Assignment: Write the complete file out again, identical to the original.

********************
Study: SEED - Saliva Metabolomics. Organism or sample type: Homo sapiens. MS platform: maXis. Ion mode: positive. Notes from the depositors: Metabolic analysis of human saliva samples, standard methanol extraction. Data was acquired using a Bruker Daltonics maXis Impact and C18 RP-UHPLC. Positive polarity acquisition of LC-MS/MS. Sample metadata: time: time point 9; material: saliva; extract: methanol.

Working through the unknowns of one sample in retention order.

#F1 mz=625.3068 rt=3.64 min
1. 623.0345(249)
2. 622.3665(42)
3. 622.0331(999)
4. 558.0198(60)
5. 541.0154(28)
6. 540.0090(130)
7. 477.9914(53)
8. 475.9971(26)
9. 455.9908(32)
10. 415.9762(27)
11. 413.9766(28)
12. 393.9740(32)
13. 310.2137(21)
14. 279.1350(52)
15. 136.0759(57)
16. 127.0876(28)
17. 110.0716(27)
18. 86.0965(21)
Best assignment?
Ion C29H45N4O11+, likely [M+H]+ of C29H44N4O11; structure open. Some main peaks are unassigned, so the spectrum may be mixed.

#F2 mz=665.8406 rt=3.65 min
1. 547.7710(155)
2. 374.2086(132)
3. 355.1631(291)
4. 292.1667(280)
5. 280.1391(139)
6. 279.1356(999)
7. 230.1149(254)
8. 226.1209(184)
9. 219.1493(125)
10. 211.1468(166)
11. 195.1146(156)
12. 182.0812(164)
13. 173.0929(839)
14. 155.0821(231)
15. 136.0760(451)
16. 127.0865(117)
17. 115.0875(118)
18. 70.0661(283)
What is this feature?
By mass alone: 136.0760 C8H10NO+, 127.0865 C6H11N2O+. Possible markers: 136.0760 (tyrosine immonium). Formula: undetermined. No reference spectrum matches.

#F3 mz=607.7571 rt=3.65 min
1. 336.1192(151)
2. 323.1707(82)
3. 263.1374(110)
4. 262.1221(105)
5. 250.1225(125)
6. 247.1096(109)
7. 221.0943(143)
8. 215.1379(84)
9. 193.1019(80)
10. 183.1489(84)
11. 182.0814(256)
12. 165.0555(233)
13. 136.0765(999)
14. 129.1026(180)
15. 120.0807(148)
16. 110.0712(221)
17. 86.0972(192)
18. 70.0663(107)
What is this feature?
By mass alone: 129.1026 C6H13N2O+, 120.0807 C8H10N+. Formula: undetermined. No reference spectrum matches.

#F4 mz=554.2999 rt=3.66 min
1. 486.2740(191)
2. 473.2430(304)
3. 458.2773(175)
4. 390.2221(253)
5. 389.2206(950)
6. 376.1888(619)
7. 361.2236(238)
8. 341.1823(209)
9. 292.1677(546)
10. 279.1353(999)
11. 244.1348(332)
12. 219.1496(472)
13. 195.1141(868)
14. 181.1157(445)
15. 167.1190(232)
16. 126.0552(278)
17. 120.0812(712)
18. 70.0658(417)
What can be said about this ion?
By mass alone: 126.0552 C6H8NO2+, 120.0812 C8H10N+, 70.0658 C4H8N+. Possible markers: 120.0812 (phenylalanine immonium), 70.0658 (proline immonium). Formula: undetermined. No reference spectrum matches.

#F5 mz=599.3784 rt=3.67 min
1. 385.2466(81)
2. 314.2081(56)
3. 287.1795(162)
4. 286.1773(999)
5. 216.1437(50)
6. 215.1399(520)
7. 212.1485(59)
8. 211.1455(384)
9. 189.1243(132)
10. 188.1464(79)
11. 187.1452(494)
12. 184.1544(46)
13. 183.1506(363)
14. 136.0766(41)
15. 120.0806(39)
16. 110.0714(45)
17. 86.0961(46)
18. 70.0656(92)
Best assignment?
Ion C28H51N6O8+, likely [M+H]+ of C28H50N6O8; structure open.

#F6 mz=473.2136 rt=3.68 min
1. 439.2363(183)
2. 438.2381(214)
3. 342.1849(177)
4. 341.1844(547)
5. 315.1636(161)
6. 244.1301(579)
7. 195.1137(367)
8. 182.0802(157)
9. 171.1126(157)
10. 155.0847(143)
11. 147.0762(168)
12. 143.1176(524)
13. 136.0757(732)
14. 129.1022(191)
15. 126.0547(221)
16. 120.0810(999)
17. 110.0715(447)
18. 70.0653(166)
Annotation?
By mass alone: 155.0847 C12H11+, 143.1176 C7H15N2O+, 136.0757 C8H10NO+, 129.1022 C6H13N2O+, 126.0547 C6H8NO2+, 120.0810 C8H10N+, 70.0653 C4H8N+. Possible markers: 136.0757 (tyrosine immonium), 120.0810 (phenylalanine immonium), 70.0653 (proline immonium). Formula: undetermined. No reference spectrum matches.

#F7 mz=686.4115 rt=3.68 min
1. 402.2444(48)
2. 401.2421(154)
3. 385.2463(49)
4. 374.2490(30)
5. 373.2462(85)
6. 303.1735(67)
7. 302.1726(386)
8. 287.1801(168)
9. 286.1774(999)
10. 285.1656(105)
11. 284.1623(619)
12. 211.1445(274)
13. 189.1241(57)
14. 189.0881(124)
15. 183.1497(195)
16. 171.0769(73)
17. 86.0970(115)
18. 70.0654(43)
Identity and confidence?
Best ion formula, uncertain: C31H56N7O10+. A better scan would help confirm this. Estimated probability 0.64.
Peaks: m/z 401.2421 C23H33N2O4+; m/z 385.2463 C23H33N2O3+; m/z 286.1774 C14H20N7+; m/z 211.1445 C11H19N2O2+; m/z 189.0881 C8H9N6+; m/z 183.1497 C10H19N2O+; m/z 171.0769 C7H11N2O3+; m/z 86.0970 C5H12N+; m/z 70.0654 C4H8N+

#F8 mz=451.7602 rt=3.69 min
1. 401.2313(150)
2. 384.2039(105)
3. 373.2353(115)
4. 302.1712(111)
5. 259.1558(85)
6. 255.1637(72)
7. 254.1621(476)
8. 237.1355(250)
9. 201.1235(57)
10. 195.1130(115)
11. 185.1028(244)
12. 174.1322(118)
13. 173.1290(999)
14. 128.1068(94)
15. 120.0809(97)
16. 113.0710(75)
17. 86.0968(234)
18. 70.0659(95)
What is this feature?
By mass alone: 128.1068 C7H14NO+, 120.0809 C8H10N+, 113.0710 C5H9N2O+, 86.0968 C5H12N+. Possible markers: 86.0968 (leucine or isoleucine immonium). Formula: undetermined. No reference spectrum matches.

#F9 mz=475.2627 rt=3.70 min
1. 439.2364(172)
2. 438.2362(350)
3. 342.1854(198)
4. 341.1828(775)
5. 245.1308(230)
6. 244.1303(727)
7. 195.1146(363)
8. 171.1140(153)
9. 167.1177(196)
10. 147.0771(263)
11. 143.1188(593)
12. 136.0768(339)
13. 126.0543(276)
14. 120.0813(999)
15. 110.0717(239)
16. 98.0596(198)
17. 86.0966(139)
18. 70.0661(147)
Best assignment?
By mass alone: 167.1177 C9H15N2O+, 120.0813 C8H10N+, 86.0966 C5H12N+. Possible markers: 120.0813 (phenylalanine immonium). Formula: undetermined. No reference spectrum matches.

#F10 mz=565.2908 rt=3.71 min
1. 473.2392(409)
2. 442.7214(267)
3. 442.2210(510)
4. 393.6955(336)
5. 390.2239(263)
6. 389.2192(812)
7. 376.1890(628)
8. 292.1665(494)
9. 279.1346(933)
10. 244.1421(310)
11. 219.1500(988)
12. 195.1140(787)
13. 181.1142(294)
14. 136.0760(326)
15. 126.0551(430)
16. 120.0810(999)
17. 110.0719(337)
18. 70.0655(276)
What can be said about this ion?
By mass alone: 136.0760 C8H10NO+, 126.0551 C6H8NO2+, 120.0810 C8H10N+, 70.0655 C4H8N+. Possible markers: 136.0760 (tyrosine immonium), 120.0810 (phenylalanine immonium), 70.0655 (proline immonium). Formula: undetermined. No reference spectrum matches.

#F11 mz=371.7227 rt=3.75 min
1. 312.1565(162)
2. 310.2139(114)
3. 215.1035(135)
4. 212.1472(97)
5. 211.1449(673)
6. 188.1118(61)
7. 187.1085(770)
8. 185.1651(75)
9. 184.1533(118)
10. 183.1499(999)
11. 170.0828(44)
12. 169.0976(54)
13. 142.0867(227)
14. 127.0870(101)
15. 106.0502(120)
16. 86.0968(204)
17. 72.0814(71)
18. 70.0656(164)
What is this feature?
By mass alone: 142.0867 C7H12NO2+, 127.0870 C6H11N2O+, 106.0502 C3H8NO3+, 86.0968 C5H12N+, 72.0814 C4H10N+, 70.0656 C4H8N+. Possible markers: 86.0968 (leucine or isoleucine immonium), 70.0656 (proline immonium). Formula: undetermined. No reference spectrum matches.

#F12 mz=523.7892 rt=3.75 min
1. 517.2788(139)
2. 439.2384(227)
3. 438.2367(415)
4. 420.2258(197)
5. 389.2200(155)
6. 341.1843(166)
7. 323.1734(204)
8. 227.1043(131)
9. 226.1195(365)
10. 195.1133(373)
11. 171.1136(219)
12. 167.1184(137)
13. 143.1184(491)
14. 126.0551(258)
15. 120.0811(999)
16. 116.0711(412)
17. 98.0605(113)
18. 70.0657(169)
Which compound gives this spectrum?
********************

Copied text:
Study: SEED - Saliva Metabolomics. Organism or sample type: Homo sapiens. MS platform: maXis. Ion mode: positive. Notes from the depositors: Metabolic analysis of human saliva samples, standard methanol extraction. Data was acquired using a Bruker Daltonics maXis Impact and C18 RP-UHPLC. Positive polarity acquisition of LC-MS/MS. Sample metadata: time: time point 9; material: saliva; extract: methanol.

Working through the unknowns of one sample in retention order.

#F1 mz=625.3068 rt=3.64 min
1. 623.0345(249)
2. 622.3665(42)
3. 622.0331(999)
4. 558.0198(60)
5. 541.0154(28)
6. 540.0090(130)
7. 477.9914(53)
8. 475.9971(26)
9. 455.9908(32)
10. 415.9762(27)
11. 413.9766(28)
12. 393.9740(32)
13. 310.2137(21)
14. 279.1350(52)
15. 136.0759(57)
16. 127.0876(28)
17. 110.0716(27)
18. 86.0965(21)
Best assignment?
Ion C29H45N4O11+, likely [M+H]+ of C29H44N4O11; structure open. Some main peaks are unassigned, so the spectrum may be mixed.

#F2 mz=665.8406 rt=3.65 min
1. 547.7710(155)
2. 374.2086(132)
3. 355.1631(291)
4. 292.1667(280)
5. 280.1391(139)
6. 279.1356(999)
7. 230.1149(254)
8. 226.1209(184)
9. 219.1493(125)
10. 211.1468(166)
11. 195.1146(156)
12. 182.0812(164)
13. 173.0929(839)
14. 155.0821(231)
15. 136.0760(451)
16. 127.0865(117)
17. 115.0875(118)
18. 70.0661(283)
What is this feature?
By mass alone: 136.0760 C8H10NO+, 127.0865 C6H11N2O+. Possible markers: 136.0760 (tyrosine immonium). Formula: undetermined. No reference spectrum matches.

#F3 mz=607.7571 rt=3.65 min
1. 336.1192(151)
2. 323.1707(82)
3. 263.1374(110)
4. 262.1221(105)
5. 250.1225(125)
6. 247.1096(109)
7. 221.0943(143)
8. 215.1379(84)
9. 193.1019(80)
10. 183.1489(84)
11. 182.0814(256)
12. 165.0555(233)
13. 136.0765(999)
14. 129.1026(180)
15. 120.0807(148)
16. 110.0712(221)
17. 86.0972(192)
18. 70.0663(107)
What is this feature?
By mass alone: 129.1026 C6H13N2O+, 120.0807 C8H10N+. Formula: undetermined. No reference spectrum matches.

#F4 mz=554.2999 rt=3.66 min
1. 486.2740(191)
2. 473.2430(304)
3. 458.2773(175)
4. 390.2221(253)
5. 389.2206(950)
6. 376.1888(619)
7. 361.2236(238)
8. 341.1823(209)
9. 292.1677(546)
10. 279.1353(999)
11. 244.1348(332)
12. 219.1496(472)
13. 195.1141(868)
14. 181.1157(445)
15. 167.1190(232)
16. 126.0552(278)
17. 120.0812(712)
18. 70.0658(417)
What can be said about this ion?
By mass alone: 126.0552 C6H8NO2+, 120.0812 C8H10N+, 70.0658 C4H8N+. Possible markers: 120.0812 (phenylalanine immonium), 70.0658 (proline immonium). Formula: undetermined. No reference spectrum matches.

#F5 mz=599.3784 rt=3.67 min
1. 385.2466(81)
2. 314.2081(56)
3. 287.1795(162)
4. 286.1773(999)
5. 216.1437(50)
6. 215.1399(520)
7. 212.1485(59)
8. 211.1455(384)
9. 189.1243(132)
10. 188.1464(79)
11. 187.1452(494)
12. 184.1544(46)
13. 183.1506(363)
14. 136.0766(41)
15. 120.0806(39)
16. 110.0714(45)
17. 86.0961(46)
18. 70.0656(92)
Best assignment?
Ion C28H51N6O8+, likely [M+H]+ of C28H50N6O8; structure open.

#F6 mz=473.2136 rt=3.68 min
1. 439.2363(183)
2. 438.2381(214)
3. 342.1849(177)
4. 341.1844(547)
5. 315.1636(161)
6. 244.1301(579)
7. 195.1137(367)
8. 182.0802(157)
9. 171.1126(157)
10. 155.0847(143)
11. 147.0762(168)
12. 143.1176(524)
13. 136.0757(732)
14. 129.1022(191)
15. 126.0547(221)
16. 120.0810(999)
17. 110.0715(447)
18. 70.0653(166)
Annotation?
By mass alone: 155.0847 C12H11+, 143.1176 C7H15N2O+, 136.0757 C8H10NO+, 129.1022 C6H13N2O+, 126.0547 C6H8NO2+, 120.0810 C8H10N+, 70.0653 C4H8N+. Possible markers: 136.0757 (tyrosine immonium), 120.0810 (phenylalanine immonium), 70.0653 (proline immonium). Formula: undetermined. No reference spectrum matches.

#F7 mz=686.4115 rt=3.68 min
1. 402.2444(48)
2. 401.2421(154)
3. 385.2463(49)
4. 374.2490(30)
5. 373.2462(85)
6. 303.1735(67)
7. 302.1726(386)
8. 287.1801(168)
9. 286.1774(999)
10. 285.1656(105)
11. 284.1623(619)
12. 211.1445(274)
13. 189.1241(57)
14. 189.0881(124)
15. 183.1497(195)
16. 171.0769(73)
17. 86.0970(115)
18. 70.0654(43)
Identity and confidence?
Best ion formula, uncertain: C31H56N7O10+. A better scan would help confirm this. Estimated probability 0.64.
Peaks: m/z 401.2421 C23H33N2O4+; m/z 385.2463 C23H33N2O3+; m/z 286.1774 C14H20N7+; m/z 211.1445 C11H19N2O2+; m/z 189.0881 C8H9N6+; m/z 183.1497 C10H19N2O+; m/z 171.0769 C7H11N2O3+; m/z 86.0970 C5H12N+; m/z 70.0654 C4H8N+

#F8 mz=451.7602 rt=3.69 min
1. 401.2313(150)
2. 384.2039(105)
3. 373.2353(115)
4. 302.1712(111)
5. 259.1558(85)
6. 255.1637(72)
7. 254.1621(476)
8. 237.1355(250)
9. 201.1235(57)
10. 195.1130(115)
11. 185.1028(244)
12. 174.1322(118)
13. 173.1290(999)
14. 128.1068(94)
15. 120.0809(97)
16. 113.0710(75)
17. 86.0968(234)
18. 70.0659(95)
What is this feature?
By mass alone: 128.1068 C7H14NO+, 120.0809 C8H10N+, 113.0710 C5H9N2O+, 86.0968 C5H12N+. Possible markers: 86.0968 (leucine or isoleucine immonium). Formula: undetermined. No reference spectrum matches.

#F9 mz=475.2627 rt=3.70 min
1. 439.2364(172)
2. 438.2362(350)
3. 342.1854(198)
4. 341.1828(775)
5. 245.1308(230)
6. 244.1303(727)
7. 195.1146(363)
8. 171.1140(153)
9. 167.1177(196)
10. 147.0771(263)
11. 143.1188(593)
12. 136.0768(339)
13. 126.0543(276)
14. 120.0813(999)
15. 110.0717(239)
16. 98.0596(198)
17. 86.0966(139)
18. 70.0661(147)
Best assignment?
By mass alone: 167.1177 C9H15N2O+, 120.0813 C8H10N+, 86.0966 C5H12N+. Possible markers: 120.0813 (phenylalanine immonium). Formula: undetermined. No reference spectrum matches.

#F10 mz=565.2908 rt=3.71 min
1. 473.2392(409)
2. 442.7214(267)
3. 442.2210(510)
4. 393.6955(336)
5. 390.2239(263)
6. 389.2192(812)
7. 376.1890(628)
8. 292.1665(494)
9. 279.1346(933)
10. 244.1421(310)
11. 219.1500(988)
12. 195.1140(787)
13. 181.1142(294)
14. 136.0760(326)
15. 126.0551(430)
16. 120.0810(999)
17. 110.0719(337)
18. 70.0655(276)
What can be said about this ion?
By mass alone: 136.0760 C8H10NO+, 126.0551 C6H8NO2+, 120.0810 C8H10N+, 70.0655 C4H8N+. Possible markers: 136.0760 (tyrosine immonium), 120.0810 (phenylalanine immonium), 70.0655 (proline immonium). Formula: undetermined. No reference spectrum matches.

#F11 mz=371.7227 rt=3.75 min
1. 312.1565(162)
2. 310.2139(114)
3. 215.1035(135)
4. 212.1472(97)
5. 211.1449(673)
6. 188.1118(61)
7. 187.1085(770)
8. 185.1651(75)
9. 184.1533(118)
10. 183.1499(999)
11. 170.0828(44)
12. 169.0976(54)
13. 142.0867(227)
14. 127.0870(101)
15. 106.0502(120)
16. 86.0968(204)
17. 72.0814(71)
18. 70.0656(164)
What is this feature?
By mass alone: 142.0867 C7H12NO2+, 127.0870 C6H11N2O+, 106.0502 C3H8NO3+, 86.0968 C5H12N+, 72.0814 C4H10N+, 70.0656 C4H8N+. Possible markers: 86.0968 (leucine or isoleucine immonium), 70.0656 (proline immonium). Formula: undetermined. No reference spectrum matches.

#F12 mz=523.7892 rt=3.75 min
1. 517.2788(139)
2. 439.2384(227)
3. 438.2367(415)
4. 420.2258(197)
5. 389.2200(155)
6. 341.1843(166)
7. 323.1734(204)
8. 227.1043(131)
9. 226.1195(365)
10. 195.1133(373)
11. 171.1136(219)
12. 167.1184(137)
13. 143.1184(491)
14. 126.0551(258)
15. 120.0811(999)
16. 116.0711(412)
17. 98.0605(113)
18. 70.0657(169)
Which compound gives this spectrum?